Hurricane Irma made landfall on Cuba as a Category 5 hurricane on Cuba’s northern coast on Friday before moving on to Florida over the weekend. As everyone who has watched or listed to the news of the past week knows, this monster storm left a huge trail of damage and destruction as it roared throughout the Caribbean.
As promised, Yellow Dog has been tracking how the storm has effected the lodges, fisheries and angling destinations throughout the Caribbean, and we wanted to share what recent news we have for the areas in which we operate. While reports of damage have been slow to trickle in, we will continue to post more details throughout the week as the areas hardest hit are accessed.
Hurricane Irma made landfall as a category 5 hurricane on Friday, September 8th. Storm surge inundated the streets of Havana with wave heights as high as 26 feet. The famous Havana malecon was underwater and closed for the weekend as a result of the storm surge.
Cayo Romano / Cayo Cruz
- Cayo Cruz suffered a direct hit from the eye of the Hurricane, and the island is currently cut off from mainland. Everyone who was on the key is fine, although roofs were torn from many buildings. Avalon Fishing Centers reports that their fishing skiffs survived the storm.
- The Jardines del Rey Airport at Cayo Coco was destroyed. Because of the importance of tourism in these northern cays for Cuba, on Sunday, the Cuban government announced that the heavily damaged tourism infrastructure on the north coast would be “rebuilt before the start of the high season in December.”
- The road between mainland Cuba and Cayo Coco was severely damaged and is currently being repaired.
Gardens of the King (Jardines del Rey)
- The mainland towns of Caibarien and Remedios were both hit hard with damaging winds and subsequent flooding.
- Reports from the Iberostar Resort have not yet been received. Road repair to the causeway is underway.
Gardens of the Queen (Jardines de la Reina), Cayo Largo, Isla de la Juventud, Playa Larga, Las Salinas and the Zapata Peninsula
- All of the fisheries off of the southern coast of Cuba (those listed above) had little impact from Hurricane Irma. Fishing programs will continue in these areas for the fall and winter seasons without any negative effects.
- Power and infrastructure was affected in the towns of Camaguey and Ciego de Avila (en route to Jucaro Port and Jardines de la Reina). The Cuban government is working to restore power and clear roadways.
Hurricane Irma passed over the southern Bahamas late last week and without any direct hits on most of the islands in that area. So far, we have had reports of minor damage in the southern island area that includes Crooked, Acklins, Mayaguana and Long Island. Ragged Island appears to have sustained more serious damage with a direct hit, and Inagua also suffered ever storm damage. The central and northern Bahamas, including the islands of Andros, Grand Bahama and Abaco suffered very little damage. We’ve heard from several of our lodge owners who have informed us that they sustained absolutely no damage of very minimal damage.The Bahamas Ministry of Tourism announced that the islands of the Bahamas will continue normal operations as of Monday, September 11, 2017. To date, we have received the following emails and notes from these Bahamian fishing lodges:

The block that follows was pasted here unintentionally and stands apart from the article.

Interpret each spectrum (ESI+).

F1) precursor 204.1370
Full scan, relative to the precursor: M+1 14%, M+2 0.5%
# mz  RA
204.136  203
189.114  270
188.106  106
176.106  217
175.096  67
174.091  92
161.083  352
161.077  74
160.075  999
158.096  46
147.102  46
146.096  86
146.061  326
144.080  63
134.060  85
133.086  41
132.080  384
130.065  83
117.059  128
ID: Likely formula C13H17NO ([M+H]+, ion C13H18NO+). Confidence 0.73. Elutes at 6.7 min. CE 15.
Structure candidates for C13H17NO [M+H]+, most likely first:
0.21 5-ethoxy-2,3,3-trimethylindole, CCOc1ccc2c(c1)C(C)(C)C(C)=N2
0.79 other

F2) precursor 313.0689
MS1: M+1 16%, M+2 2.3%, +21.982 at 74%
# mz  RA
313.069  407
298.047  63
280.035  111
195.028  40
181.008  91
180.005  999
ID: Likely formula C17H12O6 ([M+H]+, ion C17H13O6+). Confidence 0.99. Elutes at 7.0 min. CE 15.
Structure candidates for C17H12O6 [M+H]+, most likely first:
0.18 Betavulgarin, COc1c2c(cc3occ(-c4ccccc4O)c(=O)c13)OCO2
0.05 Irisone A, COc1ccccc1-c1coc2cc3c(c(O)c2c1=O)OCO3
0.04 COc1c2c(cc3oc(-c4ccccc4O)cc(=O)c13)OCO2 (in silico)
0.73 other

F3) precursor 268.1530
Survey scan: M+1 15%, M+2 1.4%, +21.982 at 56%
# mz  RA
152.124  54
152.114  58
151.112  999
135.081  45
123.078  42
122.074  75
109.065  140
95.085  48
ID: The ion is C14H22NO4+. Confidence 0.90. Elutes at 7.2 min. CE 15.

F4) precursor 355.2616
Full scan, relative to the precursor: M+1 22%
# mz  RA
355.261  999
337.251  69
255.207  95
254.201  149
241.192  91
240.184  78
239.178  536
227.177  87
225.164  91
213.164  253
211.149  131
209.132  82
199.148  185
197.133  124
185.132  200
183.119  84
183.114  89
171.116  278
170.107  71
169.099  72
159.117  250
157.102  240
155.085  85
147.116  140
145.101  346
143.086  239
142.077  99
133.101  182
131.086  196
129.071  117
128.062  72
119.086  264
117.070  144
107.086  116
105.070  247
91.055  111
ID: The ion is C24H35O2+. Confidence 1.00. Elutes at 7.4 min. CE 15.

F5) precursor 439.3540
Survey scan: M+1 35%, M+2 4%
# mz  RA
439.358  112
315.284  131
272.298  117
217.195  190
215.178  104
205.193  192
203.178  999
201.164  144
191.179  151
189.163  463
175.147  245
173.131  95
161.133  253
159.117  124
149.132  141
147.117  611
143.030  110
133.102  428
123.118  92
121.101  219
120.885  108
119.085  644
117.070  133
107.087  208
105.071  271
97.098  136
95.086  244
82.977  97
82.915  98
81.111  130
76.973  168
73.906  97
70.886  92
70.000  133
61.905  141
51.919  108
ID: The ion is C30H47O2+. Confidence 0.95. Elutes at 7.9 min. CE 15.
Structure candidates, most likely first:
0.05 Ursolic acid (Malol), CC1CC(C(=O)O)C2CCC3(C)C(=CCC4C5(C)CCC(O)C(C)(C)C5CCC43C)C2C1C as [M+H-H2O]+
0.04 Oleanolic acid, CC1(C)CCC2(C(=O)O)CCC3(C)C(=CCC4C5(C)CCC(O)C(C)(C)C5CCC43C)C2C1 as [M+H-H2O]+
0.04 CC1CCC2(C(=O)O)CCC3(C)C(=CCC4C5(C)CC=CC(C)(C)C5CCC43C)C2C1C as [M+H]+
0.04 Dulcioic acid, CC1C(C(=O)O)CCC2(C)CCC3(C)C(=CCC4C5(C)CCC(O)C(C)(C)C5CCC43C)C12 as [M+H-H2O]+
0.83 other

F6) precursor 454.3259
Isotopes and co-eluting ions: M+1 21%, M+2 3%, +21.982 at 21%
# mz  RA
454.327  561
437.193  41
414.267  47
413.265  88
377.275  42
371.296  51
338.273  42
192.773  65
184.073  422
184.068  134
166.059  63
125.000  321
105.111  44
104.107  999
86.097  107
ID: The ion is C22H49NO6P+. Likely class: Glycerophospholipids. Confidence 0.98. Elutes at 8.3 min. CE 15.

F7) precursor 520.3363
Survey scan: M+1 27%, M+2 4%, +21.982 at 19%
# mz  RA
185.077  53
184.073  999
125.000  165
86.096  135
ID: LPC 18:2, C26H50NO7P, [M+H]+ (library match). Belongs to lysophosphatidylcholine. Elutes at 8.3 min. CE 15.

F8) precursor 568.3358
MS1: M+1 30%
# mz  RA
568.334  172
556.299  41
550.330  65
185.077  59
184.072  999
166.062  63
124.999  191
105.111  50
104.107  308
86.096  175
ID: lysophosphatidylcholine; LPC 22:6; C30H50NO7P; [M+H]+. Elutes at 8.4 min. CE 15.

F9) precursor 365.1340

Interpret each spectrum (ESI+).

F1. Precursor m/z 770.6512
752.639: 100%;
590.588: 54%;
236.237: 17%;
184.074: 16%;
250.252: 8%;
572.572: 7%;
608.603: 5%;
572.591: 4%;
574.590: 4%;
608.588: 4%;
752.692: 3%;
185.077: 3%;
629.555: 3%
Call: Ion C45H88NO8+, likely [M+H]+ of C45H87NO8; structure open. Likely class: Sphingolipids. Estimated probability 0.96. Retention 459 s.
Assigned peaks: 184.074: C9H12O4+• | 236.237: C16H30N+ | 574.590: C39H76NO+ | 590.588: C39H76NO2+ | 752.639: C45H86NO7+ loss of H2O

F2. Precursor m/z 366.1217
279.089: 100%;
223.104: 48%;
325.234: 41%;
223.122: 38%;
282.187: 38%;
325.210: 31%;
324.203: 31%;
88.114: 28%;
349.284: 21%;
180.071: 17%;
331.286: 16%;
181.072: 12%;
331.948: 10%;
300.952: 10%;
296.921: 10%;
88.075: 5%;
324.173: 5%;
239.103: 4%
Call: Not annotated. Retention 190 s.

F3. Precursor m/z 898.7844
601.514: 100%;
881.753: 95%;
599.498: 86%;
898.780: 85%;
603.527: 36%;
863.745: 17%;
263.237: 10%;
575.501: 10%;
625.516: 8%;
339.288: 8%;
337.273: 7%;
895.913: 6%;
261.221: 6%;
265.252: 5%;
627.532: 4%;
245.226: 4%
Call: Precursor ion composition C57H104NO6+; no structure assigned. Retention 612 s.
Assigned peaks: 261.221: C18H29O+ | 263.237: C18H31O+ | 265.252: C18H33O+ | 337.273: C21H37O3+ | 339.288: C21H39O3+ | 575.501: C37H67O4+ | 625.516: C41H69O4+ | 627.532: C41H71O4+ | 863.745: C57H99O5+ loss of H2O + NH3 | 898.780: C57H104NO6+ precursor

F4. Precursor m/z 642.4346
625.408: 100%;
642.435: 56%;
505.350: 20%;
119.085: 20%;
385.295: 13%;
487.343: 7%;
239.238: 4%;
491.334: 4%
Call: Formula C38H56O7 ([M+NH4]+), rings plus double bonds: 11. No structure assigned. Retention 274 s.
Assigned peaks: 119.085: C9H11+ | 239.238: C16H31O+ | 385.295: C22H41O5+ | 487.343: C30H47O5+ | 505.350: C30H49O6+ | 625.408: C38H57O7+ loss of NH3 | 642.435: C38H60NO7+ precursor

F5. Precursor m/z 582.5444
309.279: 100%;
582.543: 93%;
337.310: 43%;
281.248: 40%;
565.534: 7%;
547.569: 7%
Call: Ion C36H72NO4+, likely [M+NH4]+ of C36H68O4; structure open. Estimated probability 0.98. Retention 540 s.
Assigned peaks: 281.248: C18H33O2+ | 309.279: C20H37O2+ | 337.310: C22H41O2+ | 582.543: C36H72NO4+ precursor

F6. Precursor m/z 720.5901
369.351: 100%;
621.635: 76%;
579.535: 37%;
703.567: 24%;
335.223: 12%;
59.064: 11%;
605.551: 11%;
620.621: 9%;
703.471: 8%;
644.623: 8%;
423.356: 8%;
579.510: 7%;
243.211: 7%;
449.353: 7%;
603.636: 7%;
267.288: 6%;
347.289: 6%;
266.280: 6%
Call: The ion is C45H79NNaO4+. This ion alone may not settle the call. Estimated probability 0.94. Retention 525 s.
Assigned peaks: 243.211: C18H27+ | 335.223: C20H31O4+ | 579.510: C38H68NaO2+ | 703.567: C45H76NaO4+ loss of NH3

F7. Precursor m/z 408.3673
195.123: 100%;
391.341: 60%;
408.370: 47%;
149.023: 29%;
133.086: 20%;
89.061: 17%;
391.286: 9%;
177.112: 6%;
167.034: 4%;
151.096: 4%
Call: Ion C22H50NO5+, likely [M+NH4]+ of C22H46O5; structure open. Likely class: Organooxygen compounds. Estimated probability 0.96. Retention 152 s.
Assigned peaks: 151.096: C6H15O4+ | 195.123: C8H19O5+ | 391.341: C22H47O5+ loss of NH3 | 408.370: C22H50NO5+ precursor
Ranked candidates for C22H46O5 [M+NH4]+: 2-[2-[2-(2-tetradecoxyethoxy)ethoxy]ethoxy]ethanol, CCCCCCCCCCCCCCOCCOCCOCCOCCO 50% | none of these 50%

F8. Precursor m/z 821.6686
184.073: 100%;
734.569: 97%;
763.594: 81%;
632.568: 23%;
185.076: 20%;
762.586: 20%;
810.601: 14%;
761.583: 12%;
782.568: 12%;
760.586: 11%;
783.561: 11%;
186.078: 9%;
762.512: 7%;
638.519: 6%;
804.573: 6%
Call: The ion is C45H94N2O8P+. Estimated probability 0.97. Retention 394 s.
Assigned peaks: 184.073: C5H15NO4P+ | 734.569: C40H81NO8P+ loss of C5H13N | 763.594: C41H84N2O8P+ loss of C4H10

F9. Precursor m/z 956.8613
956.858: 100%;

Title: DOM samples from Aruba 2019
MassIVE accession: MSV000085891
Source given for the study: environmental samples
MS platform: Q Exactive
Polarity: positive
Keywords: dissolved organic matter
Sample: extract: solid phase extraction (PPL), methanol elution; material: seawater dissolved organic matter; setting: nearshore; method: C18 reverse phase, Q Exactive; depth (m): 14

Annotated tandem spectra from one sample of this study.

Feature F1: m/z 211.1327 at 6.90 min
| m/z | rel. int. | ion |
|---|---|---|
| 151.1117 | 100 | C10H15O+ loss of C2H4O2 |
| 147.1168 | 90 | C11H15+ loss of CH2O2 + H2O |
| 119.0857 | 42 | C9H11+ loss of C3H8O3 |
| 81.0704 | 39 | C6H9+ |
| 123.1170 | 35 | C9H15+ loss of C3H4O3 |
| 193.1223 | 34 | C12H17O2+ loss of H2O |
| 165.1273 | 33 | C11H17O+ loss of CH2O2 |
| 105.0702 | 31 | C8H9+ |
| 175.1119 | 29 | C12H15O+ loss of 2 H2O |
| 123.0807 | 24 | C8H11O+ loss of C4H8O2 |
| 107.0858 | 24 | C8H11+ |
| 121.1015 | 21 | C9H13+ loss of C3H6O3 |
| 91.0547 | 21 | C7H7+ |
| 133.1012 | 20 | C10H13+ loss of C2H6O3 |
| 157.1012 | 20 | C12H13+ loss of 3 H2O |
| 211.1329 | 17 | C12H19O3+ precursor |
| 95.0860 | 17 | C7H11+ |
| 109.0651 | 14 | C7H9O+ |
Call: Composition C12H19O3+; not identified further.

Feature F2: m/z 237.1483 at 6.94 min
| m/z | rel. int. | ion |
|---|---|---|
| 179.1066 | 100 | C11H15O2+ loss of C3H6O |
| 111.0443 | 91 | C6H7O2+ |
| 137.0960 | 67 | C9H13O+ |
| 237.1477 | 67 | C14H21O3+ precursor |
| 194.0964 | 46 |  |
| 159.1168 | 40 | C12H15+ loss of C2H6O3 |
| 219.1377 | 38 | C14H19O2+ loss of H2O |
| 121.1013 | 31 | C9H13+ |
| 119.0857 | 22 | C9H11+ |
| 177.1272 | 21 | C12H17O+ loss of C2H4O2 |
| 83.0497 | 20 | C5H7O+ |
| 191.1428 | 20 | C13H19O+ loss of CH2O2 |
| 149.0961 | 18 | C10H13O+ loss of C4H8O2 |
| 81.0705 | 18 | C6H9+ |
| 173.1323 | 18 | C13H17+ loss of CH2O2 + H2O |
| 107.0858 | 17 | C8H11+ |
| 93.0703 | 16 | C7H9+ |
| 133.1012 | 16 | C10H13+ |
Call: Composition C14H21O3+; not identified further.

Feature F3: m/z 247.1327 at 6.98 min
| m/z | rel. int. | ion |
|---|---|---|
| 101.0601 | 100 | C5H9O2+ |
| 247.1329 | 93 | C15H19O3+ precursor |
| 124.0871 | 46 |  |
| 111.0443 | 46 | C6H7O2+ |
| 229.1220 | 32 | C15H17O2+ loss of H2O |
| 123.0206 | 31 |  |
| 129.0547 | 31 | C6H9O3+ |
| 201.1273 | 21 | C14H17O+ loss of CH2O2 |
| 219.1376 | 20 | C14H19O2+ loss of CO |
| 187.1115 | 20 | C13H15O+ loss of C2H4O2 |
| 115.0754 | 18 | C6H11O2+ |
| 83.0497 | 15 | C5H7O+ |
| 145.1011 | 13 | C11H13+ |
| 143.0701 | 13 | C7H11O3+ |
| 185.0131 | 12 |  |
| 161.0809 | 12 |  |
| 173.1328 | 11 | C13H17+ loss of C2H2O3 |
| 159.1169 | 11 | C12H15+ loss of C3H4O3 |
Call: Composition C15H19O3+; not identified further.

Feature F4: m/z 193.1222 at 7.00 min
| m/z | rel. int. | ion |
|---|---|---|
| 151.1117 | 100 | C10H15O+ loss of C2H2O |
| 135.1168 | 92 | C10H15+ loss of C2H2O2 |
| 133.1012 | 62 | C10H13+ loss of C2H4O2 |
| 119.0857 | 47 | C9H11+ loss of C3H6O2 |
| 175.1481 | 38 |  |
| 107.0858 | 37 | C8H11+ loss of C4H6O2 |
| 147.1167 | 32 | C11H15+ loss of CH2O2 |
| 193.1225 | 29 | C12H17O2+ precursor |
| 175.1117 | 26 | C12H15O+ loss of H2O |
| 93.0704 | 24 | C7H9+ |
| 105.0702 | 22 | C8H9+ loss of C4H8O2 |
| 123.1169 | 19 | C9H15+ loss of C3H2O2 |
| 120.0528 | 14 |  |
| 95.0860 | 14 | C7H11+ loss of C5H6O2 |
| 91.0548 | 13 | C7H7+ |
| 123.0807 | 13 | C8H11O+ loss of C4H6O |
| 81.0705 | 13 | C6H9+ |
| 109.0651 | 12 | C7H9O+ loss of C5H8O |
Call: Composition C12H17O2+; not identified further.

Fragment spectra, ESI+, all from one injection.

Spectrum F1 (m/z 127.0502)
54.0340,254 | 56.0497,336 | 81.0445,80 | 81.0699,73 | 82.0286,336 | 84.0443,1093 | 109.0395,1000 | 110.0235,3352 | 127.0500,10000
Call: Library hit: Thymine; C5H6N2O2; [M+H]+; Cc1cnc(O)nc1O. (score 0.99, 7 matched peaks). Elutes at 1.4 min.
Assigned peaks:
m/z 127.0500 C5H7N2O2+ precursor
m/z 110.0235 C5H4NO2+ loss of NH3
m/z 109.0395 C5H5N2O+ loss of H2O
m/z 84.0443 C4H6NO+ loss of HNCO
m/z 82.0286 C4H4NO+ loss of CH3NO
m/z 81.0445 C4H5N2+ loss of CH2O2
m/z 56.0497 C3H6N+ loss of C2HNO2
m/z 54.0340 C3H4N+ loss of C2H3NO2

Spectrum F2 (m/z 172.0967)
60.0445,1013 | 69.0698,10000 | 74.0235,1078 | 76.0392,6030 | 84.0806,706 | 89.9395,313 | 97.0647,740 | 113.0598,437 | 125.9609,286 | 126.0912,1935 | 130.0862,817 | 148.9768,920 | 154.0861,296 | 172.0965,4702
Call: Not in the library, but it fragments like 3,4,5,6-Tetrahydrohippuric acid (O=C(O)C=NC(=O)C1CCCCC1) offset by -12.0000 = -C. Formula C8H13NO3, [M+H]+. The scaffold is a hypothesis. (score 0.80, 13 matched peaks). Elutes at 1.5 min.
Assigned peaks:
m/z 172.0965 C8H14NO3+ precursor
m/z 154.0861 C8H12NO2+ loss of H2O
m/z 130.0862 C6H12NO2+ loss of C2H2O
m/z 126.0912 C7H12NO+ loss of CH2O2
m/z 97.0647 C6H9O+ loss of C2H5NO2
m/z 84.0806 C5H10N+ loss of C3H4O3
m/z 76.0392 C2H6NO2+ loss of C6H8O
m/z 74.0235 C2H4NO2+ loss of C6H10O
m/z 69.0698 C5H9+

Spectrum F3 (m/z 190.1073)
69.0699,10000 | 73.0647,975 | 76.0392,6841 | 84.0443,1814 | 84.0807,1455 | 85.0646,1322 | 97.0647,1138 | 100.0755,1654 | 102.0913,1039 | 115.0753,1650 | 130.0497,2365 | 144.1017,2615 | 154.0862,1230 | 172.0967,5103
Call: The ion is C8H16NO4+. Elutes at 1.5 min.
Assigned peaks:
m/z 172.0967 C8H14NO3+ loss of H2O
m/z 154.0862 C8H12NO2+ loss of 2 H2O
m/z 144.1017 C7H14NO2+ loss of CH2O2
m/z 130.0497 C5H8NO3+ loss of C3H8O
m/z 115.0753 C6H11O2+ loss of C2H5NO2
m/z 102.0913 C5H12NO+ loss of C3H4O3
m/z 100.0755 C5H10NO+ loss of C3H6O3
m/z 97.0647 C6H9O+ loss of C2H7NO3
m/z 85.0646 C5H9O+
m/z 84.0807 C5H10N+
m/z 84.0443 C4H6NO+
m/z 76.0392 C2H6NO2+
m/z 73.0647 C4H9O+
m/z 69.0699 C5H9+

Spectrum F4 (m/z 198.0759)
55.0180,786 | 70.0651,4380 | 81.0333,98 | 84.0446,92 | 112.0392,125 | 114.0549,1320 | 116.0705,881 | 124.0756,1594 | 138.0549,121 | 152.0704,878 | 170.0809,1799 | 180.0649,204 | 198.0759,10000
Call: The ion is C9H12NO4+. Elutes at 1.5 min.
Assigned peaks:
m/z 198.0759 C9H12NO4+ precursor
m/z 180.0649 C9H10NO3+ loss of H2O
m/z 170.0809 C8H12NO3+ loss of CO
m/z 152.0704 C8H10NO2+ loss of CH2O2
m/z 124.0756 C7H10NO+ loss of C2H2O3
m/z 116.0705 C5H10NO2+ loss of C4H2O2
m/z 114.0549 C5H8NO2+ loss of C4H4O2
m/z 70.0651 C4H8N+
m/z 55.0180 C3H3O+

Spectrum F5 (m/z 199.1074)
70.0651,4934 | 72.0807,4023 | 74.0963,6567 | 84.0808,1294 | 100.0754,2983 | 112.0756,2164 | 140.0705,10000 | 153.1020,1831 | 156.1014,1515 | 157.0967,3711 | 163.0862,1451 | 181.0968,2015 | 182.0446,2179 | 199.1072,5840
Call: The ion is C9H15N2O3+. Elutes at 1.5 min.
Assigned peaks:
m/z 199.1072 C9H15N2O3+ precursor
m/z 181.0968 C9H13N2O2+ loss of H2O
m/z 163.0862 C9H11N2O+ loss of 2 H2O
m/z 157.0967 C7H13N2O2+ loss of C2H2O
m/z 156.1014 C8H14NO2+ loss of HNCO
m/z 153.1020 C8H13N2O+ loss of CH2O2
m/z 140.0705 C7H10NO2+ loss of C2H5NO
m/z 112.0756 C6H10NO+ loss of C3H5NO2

Tiamo Resort (Andros)
“No damage to our property.”
Broad Shad Cay (Andros)
“All is well with us. Only gusts of rain with wind. We’re just fine.”
Two Boys Inn (Andros)
“All Safe and looking forward to a great season.”
Stella Maris Inn (Long Island)
“Irma passed us 100 miles to our west> Stella Maris and Long Island are in great shape.”
Small Hope Bay Lodge (Andros)
“Small Hope Bay, their staff, and all of Andros came through the storm with little to no damage. We are so grateful that we were spared the worst of Hurricane Irma and we are back to our normal schedule: remodeling and preparing for our 58th season opening on October 18th.”
Deadman’s Cay (Long Island)
“We’re fine. The worst passed to the south of us.”
Crooked Island Lodge (Crooked Island)
“Just heard from guide Shakey. It sounds like Crooked has only minor damage.”
The reality is that one of the best ways to support any of the areas and the fishing operations that have been impacted by Hurricane Irma is to book a trip for the near future! From a fishing standpoint (and typically with storms of this magnitude), these saltwater flats fisheries can actually improve post-storm, and the fishing can be very good after a major storm rolls through an area. On top of this, bringing tourist dollars back into areas that have been hit is one of the best ways to support effected communities.
Obviously, the damage to the Florida Keys is horrific, and we are still awaiting word from the guides and operations that we work in the Keys as well as the Turks and Caicos – another area that was hit incredibly hard. We will continue to track developments and storm impacts in the days and weeks ahead and provide updates on our blog.